Support our Nonprofit Magazine!
Before you start reading... There has never been a time when our community and content was needed more. As a nonprofit online community and magazine, we provide FREE articles, videos, and other content that is available worldwide, 24 hours a day, 365 days a year. Due to the global pandemic, we’ve had to put events, collaborations and business sponsorships on hold, leaving us to rely exclusively on online donations from our community (aka YOU!) We want to be here to support you all through this pandemic and beyond, which is why we are asking you to consider donating whatever you are able. A single (or monthly) donation of just $5 will make a difference and will help keep our nonprofit running so we can continue supporting you and others.
What you need to know about toxic diet culture, and how to avoid it in the new year…
Diet culture* has always been in my life whether I wanted it or not. It started with the dieting of the women in my family and has somehow ended with a life long eating disorder on my part. (*please see my author’s note at the bottom of this article)
I wasn’t always obsessed with restriction and counting calories, but that doesn’t mean my relationship with food has ever been healthy. In fact, I’m hard-pressed to find or recall a single positive interaction with food that hasn’t been followed by guilt.
Yes. Even as a child.
Of course, I’m not blaming anyone. Diet culture wormed its way into my family’s lives because it was everywhere, and the body ideal was everything that they weren’t.
I’ve learned that a healthy and balanced relationship with food is the key, and not the restrictive ‘bad food’/’good food’ society we’ve been thrown into.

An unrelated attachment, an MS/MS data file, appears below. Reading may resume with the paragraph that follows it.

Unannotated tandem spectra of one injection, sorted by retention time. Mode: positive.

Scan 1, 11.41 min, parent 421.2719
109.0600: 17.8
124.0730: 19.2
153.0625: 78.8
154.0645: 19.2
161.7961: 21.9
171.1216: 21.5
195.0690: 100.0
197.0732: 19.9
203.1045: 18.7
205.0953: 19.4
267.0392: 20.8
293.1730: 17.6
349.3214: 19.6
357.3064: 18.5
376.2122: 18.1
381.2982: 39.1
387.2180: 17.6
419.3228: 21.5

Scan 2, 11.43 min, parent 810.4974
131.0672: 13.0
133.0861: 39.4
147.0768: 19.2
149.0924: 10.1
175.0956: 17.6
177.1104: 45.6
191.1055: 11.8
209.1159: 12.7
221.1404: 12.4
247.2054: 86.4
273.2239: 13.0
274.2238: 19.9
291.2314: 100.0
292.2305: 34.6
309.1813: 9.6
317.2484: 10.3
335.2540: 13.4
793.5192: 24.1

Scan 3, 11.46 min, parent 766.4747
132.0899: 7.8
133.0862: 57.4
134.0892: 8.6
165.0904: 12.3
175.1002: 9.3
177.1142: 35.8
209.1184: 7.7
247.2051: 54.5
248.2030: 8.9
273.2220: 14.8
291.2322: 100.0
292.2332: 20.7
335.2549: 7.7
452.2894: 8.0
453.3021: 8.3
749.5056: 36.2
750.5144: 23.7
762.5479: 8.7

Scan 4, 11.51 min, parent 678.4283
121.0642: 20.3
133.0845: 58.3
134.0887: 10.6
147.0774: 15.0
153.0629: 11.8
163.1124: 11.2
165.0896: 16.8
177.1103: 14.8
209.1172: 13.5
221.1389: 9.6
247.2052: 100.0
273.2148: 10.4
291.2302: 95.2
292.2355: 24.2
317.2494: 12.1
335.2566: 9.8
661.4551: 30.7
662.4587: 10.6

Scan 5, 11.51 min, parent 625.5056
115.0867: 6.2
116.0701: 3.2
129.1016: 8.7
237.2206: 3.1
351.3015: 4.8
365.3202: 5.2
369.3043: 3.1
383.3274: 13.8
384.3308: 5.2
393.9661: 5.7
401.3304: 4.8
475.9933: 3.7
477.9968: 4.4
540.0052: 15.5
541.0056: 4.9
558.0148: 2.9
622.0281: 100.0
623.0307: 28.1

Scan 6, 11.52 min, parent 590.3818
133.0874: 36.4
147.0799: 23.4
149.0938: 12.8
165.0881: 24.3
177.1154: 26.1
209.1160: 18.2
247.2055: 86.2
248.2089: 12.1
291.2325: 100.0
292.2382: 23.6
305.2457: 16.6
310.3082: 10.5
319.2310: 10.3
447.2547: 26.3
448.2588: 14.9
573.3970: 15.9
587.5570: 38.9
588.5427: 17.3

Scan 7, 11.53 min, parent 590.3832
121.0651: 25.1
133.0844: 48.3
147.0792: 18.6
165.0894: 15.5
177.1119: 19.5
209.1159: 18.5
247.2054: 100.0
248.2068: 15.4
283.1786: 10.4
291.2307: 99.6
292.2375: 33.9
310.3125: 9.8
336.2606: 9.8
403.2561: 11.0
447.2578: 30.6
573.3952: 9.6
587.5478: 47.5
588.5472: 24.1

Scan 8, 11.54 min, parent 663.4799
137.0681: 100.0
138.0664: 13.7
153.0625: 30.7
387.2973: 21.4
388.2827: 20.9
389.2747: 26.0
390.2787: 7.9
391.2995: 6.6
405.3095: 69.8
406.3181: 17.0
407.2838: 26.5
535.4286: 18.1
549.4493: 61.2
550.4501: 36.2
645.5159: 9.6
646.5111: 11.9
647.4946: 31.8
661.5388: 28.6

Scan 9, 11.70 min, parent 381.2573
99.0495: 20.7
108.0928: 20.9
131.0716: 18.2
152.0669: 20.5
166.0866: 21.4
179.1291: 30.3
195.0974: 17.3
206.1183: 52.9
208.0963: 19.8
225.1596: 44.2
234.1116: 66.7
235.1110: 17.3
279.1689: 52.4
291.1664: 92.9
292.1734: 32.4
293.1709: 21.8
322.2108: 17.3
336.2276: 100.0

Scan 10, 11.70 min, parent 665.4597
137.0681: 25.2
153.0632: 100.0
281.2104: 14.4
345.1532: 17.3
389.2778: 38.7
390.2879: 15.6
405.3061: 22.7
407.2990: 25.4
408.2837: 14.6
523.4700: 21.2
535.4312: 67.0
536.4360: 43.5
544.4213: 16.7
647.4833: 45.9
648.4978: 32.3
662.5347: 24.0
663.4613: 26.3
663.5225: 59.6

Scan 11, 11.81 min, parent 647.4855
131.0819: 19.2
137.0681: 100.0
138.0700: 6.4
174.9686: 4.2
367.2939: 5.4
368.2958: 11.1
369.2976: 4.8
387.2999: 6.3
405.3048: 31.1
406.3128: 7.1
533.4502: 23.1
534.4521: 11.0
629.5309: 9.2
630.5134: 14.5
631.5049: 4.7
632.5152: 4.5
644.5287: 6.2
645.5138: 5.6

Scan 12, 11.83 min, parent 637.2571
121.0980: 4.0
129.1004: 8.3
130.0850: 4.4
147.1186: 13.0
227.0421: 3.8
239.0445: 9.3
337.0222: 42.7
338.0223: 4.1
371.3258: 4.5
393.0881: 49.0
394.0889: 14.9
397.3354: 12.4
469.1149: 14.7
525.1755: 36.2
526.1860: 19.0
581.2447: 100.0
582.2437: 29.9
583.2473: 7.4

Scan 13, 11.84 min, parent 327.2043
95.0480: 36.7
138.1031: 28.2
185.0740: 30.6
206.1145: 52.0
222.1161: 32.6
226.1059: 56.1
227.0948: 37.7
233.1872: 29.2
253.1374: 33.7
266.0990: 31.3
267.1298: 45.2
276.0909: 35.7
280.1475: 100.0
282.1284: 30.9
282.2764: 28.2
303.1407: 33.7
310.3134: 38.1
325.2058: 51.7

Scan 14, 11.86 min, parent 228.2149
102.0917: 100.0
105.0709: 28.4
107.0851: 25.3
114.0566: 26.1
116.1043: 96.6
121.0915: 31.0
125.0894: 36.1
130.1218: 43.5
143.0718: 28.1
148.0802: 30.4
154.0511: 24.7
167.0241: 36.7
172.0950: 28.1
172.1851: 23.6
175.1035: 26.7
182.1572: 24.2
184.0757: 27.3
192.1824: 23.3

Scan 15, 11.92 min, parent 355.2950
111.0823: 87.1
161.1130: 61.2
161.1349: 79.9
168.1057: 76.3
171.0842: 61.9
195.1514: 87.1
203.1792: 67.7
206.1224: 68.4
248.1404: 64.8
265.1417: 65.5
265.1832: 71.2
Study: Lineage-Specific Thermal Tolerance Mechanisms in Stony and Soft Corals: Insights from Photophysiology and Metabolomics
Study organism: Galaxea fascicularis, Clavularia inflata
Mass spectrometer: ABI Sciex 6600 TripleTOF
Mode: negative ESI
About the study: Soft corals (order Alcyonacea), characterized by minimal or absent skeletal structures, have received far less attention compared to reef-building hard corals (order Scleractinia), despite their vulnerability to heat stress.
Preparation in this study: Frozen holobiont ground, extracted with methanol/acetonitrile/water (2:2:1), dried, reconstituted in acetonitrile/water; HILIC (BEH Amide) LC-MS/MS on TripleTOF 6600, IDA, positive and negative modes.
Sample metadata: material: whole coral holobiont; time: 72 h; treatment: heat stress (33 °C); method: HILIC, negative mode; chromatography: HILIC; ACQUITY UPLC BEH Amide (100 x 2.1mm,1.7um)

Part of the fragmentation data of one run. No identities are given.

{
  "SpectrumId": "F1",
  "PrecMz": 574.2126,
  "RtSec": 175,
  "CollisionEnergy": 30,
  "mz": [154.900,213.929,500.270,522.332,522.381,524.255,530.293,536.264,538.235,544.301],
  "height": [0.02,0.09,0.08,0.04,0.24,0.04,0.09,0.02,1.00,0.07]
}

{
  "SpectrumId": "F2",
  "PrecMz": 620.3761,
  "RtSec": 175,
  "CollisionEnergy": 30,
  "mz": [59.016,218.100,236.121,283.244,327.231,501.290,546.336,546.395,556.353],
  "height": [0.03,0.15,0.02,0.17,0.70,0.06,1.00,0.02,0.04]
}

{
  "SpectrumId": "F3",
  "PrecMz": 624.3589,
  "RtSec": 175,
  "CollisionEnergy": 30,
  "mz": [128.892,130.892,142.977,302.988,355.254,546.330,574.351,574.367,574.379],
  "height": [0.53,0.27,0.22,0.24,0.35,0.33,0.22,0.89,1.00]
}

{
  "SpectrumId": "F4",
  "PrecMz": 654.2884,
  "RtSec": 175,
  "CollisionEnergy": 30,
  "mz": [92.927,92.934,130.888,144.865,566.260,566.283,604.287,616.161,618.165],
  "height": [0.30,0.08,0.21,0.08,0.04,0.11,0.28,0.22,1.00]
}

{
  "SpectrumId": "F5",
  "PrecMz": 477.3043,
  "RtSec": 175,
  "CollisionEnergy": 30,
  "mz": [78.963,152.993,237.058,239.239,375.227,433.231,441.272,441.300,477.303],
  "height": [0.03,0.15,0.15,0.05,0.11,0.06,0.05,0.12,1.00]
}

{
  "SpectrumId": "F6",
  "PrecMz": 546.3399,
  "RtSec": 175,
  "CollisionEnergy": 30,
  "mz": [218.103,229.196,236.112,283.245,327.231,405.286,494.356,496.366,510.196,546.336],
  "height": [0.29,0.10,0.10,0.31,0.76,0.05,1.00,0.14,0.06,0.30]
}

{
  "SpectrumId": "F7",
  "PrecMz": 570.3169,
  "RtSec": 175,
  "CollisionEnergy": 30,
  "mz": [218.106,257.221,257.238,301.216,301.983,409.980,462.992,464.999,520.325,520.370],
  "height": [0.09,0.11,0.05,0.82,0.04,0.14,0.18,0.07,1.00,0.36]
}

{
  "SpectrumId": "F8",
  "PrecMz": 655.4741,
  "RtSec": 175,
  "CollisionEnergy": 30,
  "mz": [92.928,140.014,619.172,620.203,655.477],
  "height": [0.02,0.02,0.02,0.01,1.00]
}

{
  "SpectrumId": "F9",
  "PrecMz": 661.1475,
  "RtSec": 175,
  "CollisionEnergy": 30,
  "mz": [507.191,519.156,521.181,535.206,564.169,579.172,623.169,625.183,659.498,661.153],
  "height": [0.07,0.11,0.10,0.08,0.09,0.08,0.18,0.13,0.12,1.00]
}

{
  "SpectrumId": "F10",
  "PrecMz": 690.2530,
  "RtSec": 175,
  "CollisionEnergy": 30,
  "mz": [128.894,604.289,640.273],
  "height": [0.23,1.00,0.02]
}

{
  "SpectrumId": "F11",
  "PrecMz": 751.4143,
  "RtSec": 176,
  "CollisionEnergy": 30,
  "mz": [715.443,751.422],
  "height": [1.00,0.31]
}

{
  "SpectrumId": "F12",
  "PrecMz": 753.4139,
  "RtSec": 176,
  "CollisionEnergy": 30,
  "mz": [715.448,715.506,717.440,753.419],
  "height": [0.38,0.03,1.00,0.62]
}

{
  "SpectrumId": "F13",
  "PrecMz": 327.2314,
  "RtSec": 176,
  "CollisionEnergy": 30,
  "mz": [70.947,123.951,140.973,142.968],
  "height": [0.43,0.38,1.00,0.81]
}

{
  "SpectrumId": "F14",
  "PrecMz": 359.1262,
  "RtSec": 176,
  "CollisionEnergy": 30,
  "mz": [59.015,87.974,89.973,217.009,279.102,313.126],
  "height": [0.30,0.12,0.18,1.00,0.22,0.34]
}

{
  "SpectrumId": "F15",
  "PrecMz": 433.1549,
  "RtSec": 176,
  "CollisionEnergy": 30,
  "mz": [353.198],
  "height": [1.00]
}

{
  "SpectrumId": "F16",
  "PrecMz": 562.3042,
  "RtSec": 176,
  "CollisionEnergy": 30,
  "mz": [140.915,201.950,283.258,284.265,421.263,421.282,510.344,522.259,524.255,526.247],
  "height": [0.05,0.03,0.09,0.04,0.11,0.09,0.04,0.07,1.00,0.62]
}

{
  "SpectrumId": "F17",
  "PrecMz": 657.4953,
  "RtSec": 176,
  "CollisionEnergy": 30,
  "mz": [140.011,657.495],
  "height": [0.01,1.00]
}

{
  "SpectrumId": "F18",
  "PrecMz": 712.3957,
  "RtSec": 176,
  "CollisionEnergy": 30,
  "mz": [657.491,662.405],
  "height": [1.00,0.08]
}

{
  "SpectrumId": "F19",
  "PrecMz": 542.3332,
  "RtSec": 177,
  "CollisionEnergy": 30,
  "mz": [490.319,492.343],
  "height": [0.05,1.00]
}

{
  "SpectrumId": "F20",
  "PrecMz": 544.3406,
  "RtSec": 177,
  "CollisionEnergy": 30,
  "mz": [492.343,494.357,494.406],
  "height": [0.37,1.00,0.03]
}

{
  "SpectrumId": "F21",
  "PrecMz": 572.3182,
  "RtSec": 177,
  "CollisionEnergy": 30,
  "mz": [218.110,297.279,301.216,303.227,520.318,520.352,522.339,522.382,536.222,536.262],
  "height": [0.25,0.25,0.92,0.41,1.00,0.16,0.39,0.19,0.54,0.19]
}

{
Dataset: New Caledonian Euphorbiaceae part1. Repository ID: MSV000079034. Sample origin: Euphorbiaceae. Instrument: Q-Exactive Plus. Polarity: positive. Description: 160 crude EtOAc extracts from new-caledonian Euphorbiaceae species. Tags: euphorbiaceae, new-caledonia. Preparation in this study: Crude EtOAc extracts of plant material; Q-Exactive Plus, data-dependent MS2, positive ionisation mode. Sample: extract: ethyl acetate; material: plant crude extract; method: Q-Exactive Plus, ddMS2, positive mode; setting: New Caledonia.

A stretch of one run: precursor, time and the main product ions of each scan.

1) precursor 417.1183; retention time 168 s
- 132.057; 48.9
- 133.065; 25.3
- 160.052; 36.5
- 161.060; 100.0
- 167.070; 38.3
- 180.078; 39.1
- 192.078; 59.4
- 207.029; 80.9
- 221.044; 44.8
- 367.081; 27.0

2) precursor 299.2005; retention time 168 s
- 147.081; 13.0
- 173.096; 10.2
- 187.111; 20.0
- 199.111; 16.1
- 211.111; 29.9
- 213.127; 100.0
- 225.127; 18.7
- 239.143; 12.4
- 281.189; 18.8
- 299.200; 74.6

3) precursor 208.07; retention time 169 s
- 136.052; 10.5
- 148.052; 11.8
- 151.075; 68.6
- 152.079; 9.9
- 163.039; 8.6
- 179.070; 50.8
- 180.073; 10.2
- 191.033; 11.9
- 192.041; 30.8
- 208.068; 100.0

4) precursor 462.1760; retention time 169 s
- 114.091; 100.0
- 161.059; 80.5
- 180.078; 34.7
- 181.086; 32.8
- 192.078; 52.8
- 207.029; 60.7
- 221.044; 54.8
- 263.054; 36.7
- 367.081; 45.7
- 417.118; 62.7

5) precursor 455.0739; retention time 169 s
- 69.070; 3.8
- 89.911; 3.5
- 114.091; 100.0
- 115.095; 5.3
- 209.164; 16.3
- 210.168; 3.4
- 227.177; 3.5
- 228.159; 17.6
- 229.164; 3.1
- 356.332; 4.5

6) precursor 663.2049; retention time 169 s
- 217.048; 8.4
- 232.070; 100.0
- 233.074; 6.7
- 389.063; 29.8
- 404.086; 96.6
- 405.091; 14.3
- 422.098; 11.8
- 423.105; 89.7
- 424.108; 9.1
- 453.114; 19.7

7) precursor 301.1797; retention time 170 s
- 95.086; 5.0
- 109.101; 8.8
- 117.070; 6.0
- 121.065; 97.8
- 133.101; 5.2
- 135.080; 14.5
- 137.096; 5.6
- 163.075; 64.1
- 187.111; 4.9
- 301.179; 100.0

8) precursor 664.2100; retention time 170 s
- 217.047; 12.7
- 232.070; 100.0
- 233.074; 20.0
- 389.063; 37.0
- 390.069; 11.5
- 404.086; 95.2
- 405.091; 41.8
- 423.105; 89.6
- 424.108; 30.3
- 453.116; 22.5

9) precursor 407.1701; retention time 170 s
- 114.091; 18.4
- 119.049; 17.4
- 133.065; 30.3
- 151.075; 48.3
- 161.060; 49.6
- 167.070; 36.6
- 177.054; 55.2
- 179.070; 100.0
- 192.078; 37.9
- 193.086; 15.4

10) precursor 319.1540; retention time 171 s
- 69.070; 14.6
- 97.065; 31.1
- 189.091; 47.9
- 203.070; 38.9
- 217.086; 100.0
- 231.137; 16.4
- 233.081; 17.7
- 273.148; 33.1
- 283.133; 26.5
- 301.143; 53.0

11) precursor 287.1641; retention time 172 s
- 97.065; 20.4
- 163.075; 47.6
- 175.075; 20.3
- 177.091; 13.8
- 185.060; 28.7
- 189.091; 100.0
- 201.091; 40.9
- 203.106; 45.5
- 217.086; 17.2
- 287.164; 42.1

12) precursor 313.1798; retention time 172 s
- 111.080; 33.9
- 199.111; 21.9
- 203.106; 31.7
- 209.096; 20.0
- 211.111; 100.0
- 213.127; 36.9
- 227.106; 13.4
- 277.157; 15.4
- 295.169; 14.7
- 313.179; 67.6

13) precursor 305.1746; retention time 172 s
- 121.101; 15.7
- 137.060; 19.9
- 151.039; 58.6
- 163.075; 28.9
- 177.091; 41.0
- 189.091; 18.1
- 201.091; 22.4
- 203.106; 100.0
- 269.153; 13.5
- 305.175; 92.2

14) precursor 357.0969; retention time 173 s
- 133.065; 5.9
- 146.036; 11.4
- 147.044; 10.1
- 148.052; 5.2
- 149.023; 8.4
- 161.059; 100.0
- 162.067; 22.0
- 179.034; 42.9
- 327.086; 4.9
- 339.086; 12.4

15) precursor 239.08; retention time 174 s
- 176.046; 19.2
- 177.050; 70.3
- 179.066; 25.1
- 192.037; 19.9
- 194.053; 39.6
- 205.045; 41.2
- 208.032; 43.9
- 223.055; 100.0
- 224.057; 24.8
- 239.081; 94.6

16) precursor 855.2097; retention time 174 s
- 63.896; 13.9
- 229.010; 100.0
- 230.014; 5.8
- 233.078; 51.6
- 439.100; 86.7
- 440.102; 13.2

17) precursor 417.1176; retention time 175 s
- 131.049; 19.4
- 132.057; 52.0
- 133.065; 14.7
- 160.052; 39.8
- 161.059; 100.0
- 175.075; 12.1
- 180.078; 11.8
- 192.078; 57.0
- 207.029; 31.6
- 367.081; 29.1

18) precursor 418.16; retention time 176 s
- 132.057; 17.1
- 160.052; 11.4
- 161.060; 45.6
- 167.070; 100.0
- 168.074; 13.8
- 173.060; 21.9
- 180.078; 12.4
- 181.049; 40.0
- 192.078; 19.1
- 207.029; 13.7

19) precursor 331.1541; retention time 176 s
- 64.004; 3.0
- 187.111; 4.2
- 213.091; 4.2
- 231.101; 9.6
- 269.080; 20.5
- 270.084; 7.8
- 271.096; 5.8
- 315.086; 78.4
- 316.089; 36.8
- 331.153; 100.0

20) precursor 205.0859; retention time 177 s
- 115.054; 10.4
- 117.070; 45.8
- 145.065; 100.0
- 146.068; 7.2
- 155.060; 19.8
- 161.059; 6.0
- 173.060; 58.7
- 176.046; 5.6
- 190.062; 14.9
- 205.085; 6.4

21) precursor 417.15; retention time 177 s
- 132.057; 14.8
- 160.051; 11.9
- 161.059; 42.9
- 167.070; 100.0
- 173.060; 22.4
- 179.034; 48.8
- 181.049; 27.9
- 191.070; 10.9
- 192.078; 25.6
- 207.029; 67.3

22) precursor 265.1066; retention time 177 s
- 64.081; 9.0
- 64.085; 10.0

How to ditch the diet culture demons:
1. Stop saying “I feel fat.“
We’ve talked about this before on the blog, and in great detail too. FAT is NOT a feeling!
When you say ‘I feel fat’ you’re using the word to describe feelings you might not entirely understand. What you really mean is I feel guilty, sad, angry, uncomfortable or even ‘gross.’ You’re using the word ‘FAT’ to describe a negative feeling.
Instead of saying you feel fat, why not try something else like “I don’t feel comfortable with myself today.”
It’s okay to have an off day with your body, we all do, so express what you mean using the correct terms.
Already it sounds better than the former. You’re expressing what you really mean and giving someone else the opportunity to step in with something other than ‘You’re not fat’ or ‘Stop saying that.’
2. Stop labelling certain foods as ‘cheat’, ‘bad’ or ‘guilt-free’ foods.
Food = Medicine. It won’t cure a disease but it fuels your body with various components to help your immune system. It’s also fuel for our tank, and without it, we wouldn’t last very long.
Giving food negative labels such as ‘bad’ is creating the assumption that we shouldn’t eat it, and if we do then we’re behaving badly. I’ve even heard people say ‘Oh, I’m so naughty for having this chocolate bar.’ News flash, Helen, you’re being human.
As for ‘guilt-free’ foods, all food should be guilt-free. The idea of any food being guilty is a farce. Even if you are watching what you eat, giving the food the power of ‘good’ or ‘bad’ only causes more stress. It’s a sure-fire way to develop a negative association with eating.
Although you may be old enough to know better, and therefore less susceptible to believing negative assumptions with food, young children are impressionable.
Creating this narrative around food leaves children more open to developing a poor relationship with food, and can lead to life-altering eating disorders.
Finally, if you’re out with a friend and they happen to be eating a so-called ‘bad’ food: Keep your comments to yourself. It might be their favourite, it might bring back memories of childhood, or they may be on a meal plan which requires it. Don’t ruin that for them!